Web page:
Trigger Warning: Suicide
“The only way I will rest in peace is if one day transgender people aren’t treated the way I was, they’re treated like humans, with valid feelings and human rights. Gender needs to be taught about in schools, the earlier the better. My death needs to mean something. My death needs to be counted in the number of transgender people who commit suicide this year. I want someone to look at that number and say “that’s fucked up” and fix it. Fix society. Please.”
The final words of a young 17-year-old girl named Leelah Alcorn made waves across the Internet, days after she took her own life. As I read her suicide note on Tumblr, I could not help but feel not only saddened by the reasoning she gave for taking her own life, but angry as well. Sad, because yet another trans* woman had been lost to suicide – a step that is all too common for trans* women with a statistic of over 40% of trans* women attempting suicide due to lack of acceptance, poverty, and depression. Sad, because trans* people also face the fact that they are 50% more likely to be murdered than other individuals of the LGBT* community.
Angry, because her death was most likely preventable if she had been supported by her own parents, who instead rejected her identity and put her into religious conversion therapy. Angry, because her parents continued to disrespect her even after she had died by misgendering her. Angry, because they wanted to “cure” their child with torturous “religious” therapy because “God doesn’t make mistakes.” Angry, because even in death they couldn’t accept that their child committed suicide, but rather called it an “accident”, not being able to accept their own complacency in their daughter’s death.
As a queer Muslim, I can understand the struggle when my queerness intersects with religion. I can understand the feeling of rejection from your community, but as a cis-gendered person, I will never understand the struggle it is to be trans* in today’s society. Even in the United States, which brands itself with freedoms and justice, there are trans* people – especially trans* women and even further, trans* women of color – whose lives are taken and no justice is served, who face merciless harassment for who they are. It is even harder, then, to imagine trans*people within our own community – a Muslim community – that face the issues of constantly being forced into spaces where gender is binary and even where you pray is determined by your gender.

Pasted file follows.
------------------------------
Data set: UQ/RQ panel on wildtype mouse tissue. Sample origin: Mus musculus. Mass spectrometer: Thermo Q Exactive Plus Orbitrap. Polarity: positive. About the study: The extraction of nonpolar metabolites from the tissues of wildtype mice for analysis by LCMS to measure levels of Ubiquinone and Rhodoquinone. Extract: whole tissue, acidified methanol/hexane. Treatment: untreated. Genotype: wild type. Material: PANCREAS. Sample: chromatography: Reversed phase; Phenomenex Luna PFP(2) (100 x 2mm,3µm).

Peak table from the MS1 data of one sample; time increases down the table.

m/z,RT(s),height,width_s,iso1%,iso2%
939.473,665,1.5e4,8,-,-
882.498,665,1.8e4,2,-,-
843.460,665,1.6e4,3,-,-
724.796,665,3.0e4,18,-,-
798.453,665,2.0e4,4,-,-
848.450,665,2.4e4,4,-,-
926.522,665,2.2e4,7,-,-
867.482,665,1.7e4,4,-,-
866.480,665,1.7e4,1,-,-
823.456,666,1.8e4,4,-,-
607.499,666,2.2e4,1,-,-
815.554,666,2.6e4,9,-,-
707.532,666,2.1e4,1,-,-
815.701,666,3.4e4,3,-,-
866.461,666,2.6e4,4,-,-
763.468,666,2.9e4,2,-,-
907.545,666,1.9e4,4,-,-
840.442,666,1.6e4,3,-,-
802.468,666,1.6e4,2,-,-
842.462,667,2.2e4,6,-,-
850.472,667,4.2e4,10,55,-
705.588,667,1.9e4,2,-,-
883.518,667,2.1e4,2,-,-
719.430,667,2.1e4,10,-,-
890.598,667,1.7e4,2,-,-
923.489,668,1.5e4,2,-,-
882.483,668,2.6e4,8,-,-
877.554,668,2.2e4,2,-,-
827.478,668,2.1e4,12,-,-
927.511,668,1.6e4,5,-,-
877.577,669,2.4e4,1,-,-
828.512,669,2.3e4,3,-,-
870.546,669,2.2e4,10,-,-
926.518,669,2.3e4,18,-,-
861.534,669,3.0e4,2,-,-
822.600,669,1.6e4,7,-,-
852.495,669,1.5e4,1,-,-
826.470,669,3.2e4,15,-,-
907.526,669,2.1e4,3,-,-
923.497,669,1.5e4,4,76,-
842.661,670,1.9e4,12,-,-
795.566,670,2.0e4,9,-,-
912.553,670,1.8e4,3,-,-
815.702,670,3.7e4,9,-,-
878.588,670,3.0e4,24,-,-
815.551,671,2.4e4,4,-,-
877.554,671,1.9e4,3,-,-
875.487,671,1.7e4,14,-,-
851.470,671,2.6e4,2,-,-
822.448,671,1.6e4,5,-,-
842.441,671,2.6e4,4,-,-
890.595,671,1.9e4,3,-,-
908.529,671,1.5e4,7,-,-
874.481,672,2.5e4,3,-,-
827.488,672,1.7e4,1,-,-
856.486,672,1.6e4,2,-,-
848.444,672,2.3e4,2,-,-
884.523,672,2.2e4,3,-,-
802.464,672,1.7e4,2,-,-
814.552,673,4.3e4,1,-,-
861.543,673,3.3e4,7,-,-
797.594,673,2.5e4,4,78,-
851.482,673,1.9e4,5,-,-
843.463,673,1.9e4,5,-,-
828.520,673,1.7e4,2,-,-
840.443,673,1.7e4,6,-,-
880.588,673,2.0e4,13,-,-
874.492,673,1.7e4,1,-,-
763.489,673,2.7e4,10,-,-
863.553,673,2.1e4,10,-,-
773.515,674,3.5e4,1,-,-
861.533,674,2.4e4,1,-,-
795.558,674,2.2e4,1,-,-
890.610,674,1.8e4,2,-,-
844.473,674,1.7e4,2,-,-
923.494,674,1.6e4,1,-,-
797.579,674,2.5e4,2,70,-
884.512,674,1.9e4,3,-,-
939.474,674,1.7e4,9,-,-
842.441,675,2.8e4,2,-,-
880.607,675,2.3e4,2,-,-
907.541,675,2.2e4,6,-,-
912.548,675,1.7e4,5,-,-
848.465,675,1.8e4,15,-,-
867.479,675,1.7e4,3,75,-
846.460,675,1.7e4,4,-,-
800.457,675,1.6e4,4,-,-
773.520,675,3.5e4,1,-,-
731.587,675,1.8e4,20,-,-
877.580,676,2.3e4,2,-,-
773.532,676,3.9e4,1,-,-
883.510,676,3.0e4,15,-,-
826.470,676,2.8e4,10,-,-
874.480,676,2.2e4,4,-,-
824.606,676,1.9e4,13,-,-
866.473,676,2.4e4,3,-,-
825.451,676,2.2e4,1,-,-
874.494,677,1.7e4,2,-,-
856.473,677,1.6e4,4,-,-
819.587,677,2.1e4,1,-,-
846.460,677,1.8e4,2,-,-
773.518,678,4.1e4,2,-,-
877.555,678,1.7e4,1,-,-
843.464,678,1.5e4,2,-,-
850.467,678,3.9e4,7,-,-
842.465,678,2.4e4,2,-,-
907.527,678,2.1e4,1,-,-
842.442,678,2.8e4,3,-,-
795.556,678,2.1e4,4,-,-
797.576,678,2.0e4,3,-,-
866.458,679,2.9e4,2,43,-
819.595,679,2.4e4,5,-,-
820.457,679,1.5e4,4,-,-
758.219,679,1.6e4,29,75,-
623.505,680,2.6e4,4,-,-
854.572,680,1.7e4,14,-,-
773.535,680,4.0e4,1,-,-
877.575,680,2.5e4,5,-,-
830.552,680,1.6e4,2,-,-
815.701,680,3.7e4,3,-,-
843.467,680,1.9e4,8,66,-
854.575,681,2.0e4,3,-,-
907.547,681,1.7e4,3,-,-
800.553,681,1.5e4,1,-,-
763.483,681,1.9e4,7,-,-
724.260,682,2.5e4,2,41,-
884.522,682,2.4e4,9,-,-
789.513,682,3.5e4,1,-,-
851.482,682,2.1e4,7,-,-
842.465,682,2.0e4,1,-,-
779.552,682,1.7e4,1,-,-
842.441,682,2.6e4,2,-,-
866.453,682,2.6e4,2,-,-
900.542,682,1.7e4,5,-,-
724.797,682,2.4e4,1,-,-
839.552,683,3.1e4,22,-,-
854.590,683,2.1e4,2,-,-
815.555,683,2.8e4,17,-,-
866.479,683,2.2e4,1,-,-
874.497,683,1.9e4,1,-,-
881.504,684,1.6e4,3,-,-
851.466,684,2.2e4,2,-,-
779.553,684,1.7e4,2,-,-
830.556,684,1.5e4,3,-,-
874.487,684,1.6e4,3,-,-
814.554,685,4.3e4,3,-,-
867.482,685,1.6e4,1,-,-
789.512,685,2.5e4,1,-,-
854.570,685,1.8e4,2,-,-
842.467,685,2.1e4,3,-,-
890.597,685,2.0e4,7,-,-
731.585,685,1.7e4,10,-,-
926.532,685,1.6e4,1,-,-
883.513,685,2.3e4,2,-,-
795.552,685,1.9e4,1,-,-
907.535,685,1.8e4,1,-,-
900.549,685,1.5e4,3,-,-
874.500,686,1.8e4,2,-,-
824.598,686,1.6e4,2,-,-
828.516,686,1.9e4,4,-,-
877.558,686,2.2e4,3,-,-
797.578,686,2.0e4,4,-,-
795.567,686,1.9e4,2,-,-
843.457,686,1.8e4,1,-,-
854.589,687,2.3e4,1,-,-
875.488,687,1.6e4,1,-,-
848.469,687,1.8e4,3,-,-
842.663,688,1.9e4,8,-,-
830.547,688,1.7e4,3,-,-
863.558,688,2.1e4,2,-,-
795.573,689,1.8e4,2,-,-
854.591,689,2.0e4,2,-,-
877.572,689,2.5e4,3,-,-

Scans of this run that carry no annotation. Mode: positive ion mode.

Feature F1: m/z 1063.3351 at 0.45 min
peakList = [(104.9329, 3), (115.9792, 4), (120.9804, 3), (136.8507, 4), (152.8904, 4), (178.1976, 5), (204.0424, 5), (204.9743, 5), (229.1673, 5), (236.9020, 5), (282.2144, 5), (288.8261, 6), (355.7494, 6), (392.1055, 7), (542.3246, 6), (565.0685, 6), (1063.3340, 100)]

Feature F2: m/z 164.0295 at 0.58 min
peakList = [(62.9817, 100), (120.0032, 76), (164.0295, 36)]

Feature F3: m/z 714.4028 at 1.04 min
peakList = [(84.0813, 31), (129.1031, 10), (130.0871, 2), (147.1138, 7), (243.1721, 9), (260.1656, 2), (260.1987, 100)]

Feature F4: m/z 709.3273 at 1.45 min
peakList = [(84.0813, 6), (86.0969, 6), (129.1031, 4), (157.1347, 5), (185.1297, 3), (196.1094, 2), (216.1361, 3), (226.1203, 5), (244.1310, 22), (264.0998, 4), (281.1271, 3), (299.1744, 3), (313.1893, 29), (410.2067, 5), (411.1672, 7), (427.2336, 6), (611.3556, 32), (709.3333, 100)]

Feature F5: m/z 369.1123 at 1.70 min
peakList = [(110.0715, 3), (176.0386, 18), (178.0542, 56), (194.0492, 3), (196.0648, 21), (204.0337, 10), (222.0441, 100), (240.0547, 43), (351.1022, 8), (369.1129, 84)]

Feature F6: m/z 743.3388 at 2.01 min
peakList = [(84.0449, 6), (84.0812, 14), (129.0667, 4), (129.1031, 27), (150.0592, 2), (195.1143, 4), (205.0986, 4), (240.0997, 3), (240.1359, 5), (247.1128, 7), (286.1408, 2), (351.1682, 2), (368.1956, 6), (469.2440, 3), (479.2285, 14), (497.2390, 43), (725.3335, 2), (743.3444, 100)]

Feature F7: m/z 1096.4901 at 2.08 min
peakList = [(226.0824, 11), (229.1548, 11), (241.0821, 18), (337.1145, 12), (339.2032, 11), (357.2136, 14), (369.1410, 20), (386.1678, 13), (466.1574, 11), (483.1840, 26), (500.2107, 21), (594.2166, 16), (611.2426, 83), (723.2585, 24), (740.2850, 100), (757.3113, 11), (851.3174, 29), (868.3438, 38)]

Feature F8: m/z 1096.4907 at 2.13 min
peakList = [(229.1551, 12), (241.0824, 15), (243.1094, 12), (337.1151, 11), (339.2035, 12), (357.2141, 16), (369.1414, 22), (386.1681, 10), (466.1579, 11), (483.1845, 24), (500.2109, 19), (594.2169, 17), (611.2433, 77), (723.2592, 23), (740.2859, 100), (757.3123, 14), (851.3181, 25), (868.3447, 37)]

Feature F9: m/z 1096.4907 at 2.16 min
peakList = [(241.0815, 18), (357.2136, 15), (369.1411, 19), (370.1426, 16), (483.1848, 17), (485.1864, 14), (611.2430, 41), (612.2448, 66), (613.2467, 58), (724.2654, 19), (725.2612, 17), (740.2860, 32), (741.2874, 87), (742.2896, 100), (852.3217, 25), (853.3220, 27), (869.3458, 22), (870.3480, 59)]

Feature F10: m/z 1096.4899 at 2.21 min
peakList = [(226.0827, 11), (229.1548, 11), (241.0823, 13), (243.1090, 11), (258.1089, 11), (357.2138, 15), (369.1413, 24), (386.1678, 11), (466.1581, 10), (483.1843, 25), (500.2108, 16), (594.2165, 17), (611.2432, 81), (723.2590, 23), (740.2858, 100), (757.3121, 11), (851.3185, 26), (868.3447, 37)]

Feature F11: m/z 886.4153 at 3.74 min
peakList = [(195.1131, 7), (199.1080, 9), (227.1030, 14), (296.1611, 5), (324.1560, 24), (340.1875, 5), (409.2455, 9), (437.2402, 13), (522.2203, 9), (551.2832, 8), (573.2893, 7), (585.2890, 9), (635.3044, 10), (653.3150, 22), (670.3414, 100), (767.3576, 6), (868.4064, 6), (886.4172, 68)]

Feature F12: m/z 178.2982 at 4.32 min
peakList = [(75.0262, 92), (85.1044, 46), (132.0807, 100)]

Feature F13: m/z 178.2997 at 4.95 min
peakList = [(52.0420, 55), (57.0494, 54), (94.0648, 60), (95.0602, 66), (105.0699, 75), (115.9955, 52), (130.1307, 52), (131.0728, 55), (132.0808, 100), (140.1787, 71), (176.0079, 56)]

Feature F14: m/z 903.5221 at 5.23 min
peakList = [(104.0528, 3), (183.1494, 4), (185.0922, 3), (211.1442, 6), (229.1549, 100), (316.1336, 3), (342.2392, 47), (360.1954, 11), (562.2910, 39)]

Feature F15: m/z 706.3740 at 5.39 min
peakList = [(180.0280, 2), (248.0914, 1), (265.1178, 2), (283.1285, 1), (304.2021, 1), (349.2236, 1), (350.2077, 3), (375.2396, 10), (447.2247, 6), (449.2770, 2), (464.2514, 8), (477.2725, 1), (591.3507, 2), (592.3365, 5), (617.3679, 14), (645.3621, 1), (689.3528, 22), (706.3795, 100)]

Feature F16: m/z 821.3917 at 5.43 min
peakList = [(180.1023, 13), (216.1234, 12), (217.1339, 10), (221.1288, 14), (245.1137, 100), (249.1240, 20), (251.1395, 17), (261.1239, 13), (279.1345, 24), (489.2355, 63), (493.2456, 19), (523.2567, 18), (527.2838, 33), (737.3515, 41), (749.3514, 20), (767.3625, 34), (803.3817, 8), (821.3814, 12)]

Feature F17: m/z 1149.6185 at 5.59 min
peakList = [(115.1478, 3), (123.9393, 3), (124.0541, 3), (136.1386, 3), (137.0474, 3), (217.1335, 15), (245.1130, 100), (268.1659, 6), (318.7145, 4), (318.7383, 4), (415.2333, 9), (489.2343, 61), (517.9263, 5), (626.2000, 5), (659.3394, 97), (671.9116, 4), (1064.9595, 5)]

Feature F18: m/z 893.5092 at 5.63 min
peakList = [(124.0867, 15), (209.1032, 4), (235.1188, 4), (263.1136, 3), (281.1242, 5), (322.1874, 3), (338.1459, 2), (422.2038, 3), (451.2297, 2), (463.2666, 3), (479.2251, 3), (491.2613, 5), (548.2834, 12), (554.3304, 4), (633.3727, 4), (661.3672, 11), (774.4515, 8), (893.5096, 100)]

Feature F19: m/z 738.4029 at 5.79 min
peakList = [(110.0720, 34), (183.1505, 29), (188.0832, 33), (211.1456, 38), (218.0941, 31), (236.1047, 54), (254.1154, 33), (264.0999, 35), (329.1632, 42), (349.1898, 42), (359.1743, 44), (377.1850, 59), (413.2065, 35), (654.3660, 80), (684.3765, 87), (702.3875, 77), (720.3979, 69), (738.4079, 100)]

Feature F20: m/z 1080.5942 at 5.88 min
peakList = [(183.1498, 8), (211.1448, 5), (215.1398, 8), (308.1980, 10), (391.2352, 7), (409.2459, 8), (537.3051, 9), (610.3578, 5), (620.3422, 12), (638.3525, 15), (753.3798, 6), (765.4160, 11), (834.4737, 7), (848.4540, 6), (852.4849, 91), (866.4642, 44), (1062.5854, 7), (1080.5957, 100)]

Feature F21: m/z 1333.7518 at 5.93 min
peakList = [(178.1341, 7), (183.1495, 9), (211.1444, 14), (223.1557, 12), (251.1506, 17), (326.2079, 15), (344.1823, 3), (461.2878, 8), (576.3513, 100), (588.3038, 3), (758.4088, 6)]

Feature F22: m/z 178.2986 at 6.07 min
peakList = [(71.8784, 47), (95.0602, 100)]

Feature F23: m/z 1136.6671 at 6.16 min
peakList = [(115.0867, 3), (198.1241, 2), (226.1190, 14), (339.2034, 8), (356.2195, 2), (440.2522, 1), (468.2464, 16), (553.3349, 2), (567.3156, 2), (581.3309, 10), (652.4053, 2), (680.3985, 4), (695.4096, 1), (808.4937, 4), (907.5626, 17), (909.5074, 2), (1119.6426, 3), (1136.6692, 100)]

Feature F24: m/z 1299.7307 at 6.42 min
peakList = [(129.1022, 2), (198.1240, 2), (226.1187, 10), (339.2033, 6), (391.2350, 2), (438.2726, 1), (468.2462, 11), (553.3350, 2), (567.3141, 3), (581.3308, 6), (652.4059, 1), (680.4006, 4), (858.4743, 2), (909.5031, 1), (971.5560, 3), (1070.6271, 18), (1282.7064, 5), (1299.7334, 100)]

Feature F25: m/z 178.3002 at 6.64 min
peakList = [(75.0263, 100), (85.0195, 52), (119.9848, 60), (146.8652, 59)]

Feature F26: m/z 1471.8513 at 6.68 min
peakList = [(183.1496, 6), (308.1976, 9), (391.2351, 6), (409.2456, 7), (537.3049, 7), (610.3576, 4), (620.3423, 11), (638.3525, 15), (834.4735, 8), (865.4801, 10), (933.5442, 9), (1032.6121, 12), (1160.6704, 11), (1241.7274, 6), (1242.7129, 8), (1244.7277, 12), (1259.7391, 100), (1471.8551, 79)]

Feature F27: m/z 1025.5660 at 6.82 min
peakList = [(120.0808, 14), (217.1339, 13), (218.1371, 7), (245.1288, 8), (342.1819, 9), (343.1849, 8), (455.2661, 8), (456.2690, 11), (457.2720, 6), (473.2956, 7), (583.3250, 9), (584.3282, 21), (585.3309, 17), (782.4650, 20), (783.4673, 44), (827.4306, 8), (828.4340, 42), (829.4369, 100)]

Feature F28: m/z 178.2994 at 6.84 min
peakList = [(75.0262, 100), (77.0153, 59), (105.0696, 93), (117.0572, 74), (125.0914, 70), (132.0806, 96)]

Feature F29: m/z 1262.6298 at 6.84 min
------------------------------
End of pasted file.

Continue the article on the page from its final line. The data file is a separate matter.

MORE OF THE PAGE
Like Leelah, I have found support through my “tumblr family” – through people who do accept me for who I am and for who I strive to be. However, I have also been extremely lucky to find support outside of cyber space amongst my friends in a group called Queer Muslims of Boston, who have finally made me feel like I can be whole and accept all of my identities. While I have not officially come out as queer to most of my family, my mother knows and is tolerant, and that is a gift from God, as I’ve seen so many other queer and trans* people who have not had that luxury.
I write this because we do need to fix society, and that doesn’t just mean radical queer people – it means Muslims as well. As a community that often faces harassment and criticism, I find horrid that there are Muslims who stoop to the levels of harassment and degradation of queer and trans* people, whether they are Muslim or not. While I hope to one day see a Muslim Ummah that is inclusive of queer and trans*people, I know it is a long road ahead before that comes, and I see the first step as toleration and respect for those who are different from you, who may face similar marginalization or aspects of it in daily life.
I ask Muslims to support queer and trans* people on a human basis – to call out harassment of a trans* person on the street rather than to be the harassing party. I hope that Muslims who have children that have the strength to come out to them, accept their child and put their child’s mental health and wants and needs before their own wants for their child. It is hard enough to come out to a community that isn’t related to you, let alone worry about rejection from your own blood.
I do not want Leelah’s death to be in vain. I want her to live on through teaching my own community acceptance of trans* people and queer people, and to learn how to be decent human beings, putting religion aside to just support another human’s suffering in a society that doesn’t accept them. Leelah could be your child one day – will you support your child’s dreams and aspirations and identities?